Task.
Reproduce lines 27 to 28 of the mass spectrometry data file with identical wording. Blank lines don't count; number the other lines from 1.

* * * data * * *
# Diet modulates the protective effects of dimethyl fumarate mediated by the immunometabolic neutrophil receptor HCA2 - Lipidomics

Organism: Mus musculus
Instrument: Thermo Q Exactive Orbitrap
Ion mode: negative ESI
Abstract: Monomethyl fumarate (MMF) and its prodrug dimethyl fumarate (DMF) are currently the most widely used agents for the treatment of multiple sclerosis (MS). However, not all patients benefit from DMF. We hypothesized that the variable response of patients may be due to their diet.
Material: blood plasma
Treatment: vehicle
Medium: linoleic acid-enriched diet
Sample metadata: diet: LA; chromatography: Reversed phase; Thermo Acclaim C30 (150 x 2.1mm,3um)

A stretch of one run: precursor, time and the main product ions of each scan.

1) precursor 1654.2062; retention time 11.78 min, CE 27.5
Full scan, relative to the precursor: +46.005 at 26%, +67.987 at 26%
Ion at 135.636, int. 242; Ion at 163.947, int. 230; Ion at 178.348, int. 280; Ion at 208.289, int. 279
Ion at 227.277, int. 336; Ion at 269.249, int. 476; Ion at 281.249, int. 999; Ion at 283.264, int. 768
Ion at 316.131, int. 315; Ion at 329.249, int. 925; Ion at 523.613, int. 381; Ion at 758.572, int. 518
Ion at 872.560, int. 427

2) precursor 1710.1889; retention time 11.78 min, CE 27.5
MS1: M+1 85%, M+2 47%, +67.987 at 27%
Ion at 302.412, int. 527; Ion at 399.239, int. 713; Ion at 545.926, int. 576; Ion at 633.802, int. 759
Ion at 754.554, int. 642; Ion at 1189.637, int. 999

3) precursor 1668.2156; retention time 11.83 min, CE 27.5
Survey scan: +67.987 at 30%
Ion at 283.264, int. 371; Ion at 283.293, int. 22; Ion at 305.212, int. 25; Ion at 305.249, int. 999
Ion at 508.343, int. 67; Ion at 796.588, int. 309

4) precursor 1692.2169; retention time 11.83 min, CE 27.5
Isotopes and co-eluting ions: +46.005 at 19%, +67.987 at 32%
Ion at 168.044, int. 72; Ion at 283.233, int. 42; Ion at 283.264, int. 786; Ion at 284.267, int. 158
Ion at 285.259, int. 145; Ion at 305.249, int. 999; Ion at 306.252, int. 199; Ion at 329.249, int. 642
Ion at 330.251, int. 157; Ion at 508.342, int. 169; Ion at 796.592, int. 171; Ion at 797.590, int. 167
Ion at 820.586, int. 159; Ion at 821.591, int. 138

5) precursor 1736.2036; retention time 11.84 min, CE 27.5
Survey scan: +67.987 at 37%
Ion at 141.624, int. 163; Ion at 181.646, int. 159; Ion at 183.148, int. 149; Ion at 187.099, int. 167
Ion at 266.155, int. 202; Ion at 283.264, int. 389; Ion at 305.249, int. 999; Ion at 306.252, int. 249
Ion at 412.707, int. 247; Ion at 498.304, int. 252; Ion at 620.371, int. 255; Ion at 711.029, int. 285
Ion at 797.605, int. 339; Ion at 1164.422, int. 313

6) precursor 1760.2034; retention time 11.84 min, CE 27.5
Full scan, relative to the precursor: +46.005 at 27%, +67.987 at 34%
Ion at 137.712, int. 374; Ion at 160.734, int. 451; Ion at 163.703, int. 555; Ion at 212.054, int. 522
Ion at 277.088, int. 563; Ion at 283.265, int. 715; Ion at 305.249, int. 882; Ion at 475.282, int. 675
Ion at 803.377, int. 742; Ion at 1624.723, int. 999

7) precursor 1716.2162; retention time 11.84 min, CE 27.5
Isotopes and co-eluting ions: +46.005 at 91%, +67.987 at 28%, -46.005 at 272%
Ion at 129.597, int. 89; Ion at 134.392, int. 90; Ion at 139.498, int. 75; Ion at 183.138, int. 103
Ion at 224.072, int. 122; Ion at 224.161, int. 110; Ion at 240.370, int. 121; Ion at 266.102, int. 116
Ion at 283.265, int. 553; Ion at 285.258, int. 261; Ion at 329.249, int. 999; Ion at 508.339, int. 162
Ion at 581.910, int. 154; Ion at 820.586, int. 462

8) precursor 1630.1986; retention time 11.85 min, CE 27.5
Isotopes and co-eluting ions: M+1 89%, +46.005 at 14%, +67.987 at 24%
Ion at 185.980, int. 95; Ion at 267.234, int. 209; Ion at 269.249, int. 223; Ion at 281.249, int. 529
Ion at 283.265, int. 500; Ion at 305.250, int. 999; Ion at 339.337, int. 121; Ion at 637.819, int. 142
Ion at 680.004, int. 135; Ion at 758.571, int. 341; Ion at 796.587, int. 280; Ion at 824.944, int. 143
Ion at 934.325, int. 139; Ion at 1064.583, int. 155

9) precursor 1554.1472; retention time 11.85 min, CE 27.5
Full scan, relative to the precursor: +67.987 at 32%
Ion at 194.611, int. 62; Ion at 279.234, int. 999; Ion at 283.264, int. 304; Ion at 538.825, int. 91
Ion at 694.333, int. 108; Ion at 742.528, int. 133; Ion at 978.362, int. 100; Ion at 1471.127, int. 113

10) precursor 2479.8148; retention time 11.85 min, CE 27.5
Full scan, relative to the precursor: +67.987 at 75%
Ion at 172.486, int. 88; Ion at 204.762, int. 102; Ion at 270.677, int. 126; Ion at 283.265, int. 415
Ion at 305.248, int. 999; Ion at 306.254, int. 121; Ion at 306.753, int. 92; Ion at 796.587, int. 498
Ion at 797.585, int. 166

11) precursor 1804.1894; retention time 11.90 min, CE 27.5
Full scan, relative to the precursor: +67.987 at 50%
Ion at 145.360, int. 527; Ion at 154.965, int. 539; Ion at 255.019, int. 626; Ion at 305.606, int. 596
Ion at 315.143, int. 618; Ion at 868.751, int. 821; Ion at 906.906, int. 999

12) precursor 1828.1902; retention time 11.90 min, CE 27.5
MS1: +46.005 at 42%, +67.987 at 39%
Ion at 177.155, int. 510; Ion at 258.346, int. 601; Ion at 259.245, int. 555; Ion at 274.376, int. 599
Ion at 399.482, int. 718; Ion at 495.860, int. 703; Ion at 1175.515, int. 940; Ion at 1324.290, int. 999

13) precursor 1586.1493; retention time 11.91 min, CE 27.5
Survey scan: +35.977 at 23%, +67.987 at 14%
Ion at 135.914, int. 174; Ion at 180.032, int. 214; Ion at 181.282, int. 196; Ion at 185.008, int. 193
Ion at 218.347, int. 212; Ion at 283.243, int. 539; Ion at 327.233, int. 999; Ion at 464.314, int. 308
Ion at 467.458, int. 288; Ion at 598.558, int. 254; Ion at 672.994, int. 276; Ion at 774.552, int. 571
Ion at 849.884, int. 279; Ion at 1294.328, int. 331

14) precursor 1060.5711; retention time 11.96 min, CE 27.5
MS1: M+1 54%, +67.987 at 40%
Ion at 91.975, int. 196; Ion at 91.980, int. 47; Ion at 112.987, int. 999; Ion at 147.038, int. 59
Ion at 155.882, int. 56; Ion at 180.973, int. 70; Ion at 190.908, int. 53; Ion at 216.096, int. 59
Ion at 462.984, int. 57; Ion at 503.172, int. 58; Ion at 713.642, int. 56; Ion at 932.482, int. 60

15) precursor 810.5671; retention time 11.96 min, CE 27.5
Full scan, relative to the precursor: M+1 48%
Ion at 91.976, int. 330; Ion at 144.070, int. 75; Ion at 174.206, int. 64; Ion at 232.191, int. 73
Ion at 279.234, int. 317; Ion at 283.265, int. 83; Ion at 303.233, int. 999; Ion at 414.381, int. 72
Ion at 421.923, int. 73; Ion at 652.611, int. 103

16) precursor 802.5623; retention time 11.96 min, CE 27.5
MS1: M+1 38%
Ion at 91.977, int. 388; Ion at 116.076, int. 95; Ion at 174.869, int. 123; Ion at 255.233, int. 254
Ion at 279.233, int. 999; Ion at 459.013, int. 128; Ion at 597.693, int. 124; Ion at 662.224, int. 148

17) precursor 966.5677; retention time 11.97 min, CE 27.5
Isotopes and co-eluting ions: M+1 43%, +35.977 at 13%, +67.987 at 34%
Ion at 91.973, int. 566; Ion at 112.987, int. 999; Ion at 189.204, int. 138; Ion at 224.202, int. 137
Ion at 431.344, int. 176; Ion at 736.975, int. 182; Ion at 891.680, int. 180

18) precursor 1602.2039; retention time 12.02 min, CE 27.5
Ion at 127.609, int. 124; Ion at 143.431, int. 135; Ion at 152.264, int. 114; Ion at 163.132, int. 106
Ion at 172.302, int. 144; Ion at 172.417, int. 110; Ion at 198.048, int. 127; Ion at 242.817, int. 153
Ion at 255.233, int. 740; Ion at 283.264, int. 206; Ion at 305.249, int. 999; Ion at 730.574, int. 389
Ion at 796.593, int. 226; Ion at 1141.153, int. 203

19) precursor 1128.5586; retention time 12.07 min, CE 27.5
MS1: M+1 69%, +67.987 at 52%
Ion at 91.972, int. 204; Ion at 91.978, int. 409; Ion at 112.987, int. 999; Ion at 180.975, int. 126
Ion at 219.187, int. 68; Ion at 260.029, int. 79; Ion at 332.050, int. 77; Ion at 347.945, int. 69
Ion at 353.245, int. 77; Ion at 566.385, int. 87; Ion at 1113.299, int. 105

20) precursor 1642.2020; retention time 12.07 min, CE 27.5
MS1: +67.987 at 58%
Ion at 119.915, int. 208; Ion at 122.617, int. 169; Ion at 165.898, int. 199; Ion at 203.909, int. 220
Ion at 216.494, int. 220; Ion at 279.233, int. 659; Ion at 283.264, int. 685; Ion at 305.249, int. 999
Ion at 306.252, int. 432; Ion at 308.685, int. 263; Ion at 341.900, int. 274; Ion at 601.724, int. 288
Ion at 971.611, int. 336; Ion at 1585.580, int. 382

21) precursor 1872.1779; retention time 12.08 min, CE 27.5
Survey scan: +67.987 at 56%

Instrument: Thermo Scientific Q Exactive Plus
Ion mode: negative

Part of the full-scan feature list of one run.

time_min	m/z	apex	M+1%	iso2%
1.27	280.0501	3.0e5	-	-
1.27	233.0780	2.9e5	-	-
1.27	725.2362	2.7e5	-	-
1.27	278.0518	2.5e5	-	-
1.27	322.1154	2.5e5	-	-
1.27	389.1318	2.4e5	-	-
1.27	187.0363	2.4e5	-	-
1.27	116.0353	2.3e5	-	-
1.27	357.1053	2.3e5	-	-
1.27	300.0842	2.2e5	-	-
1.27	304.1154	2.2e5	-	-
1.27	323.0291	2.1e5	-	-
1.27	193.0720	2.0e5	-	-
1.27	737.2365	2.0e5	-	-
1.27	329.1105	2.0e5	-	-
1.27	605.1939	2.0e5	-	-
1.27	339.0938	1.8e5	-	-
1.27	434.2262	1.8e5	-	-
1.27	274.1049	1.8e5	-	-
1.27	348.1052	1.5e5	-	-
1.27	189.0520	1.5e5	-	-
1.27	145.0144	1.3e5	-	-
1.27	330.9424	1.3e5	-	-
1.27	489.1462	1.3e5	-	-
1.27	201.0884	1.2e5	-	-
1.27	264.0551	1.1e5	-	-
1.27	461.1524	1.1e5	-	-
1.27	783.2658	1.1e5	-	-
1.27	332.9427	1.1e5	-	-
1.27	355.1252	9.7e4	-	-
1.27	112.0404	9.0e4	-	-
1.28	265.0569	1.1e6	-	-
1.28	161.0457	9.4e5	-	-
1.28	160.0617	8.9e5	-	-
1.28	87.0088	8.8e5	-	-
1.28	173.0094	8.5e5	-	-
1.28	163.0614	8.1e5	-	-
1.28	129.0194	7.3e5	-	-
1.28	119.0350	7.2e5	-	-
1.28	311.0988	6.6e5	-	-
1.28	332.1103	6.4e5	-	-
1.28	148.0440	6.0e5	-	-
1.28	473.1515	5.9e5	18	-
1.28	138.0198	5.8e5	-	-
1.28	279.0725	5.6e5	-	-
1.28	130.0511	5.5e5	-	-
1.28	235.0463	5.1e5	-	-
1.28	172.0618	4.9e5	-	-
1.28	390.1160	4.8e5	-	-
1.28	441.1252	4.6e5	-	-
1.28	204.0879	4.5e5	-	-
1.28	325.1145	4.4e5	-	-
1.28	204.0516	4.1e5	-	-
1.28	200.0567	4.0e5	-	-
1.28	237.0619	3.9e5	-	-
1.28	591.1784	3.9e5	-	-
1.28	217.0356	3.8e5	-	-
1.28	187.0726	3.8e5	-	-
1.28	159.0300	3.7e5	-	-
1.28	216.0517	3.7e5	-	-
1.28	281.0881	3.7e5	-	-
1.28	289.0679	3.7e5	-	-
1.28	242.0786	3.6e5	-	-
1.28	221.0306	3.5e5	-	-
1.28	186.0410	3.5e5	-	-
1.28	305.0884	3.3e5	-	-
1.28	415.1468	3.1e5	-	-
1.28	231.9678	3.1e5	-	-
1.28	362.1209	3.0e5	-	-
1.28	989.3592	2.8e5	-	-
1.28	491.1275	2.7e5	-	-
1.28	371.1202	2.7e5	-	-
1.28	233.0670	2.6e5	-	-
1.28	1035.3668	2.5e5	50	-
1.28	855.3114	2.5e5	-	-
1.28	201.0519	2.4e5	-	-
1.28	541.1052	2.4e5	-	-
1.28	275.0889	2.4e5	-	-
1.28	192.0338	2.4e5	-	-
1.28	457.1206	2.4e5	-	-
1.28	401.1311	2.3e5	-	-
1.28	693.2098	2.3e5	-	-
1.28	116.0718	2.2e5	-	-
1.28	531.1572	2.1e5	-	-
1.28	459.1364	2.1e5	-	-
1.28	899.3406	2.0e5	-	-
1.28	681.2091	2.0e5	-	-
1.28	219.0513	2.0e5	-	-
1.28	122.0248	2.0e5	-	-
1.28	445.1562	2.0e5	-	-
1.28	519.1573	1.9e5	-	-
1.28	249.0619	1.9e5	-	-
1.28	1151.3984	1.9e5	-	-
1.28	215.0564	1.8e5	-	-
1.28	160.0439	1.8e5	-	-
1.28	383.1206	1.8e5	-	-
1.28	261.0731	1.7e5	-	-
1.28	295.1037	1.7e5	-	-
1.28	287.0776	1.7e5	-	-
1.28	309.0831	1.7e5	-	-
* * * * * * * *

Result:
Ion at 168.044, int. 72; Ion at 283.233, int. 42; Ion at 283.264, int. 786; Ion at 284.267, int. 158
Ion at 285.259, int. 145; Ion at 305.249, int. 999; Ion at 306.252, int. 199; Ion at 329.249, int. 642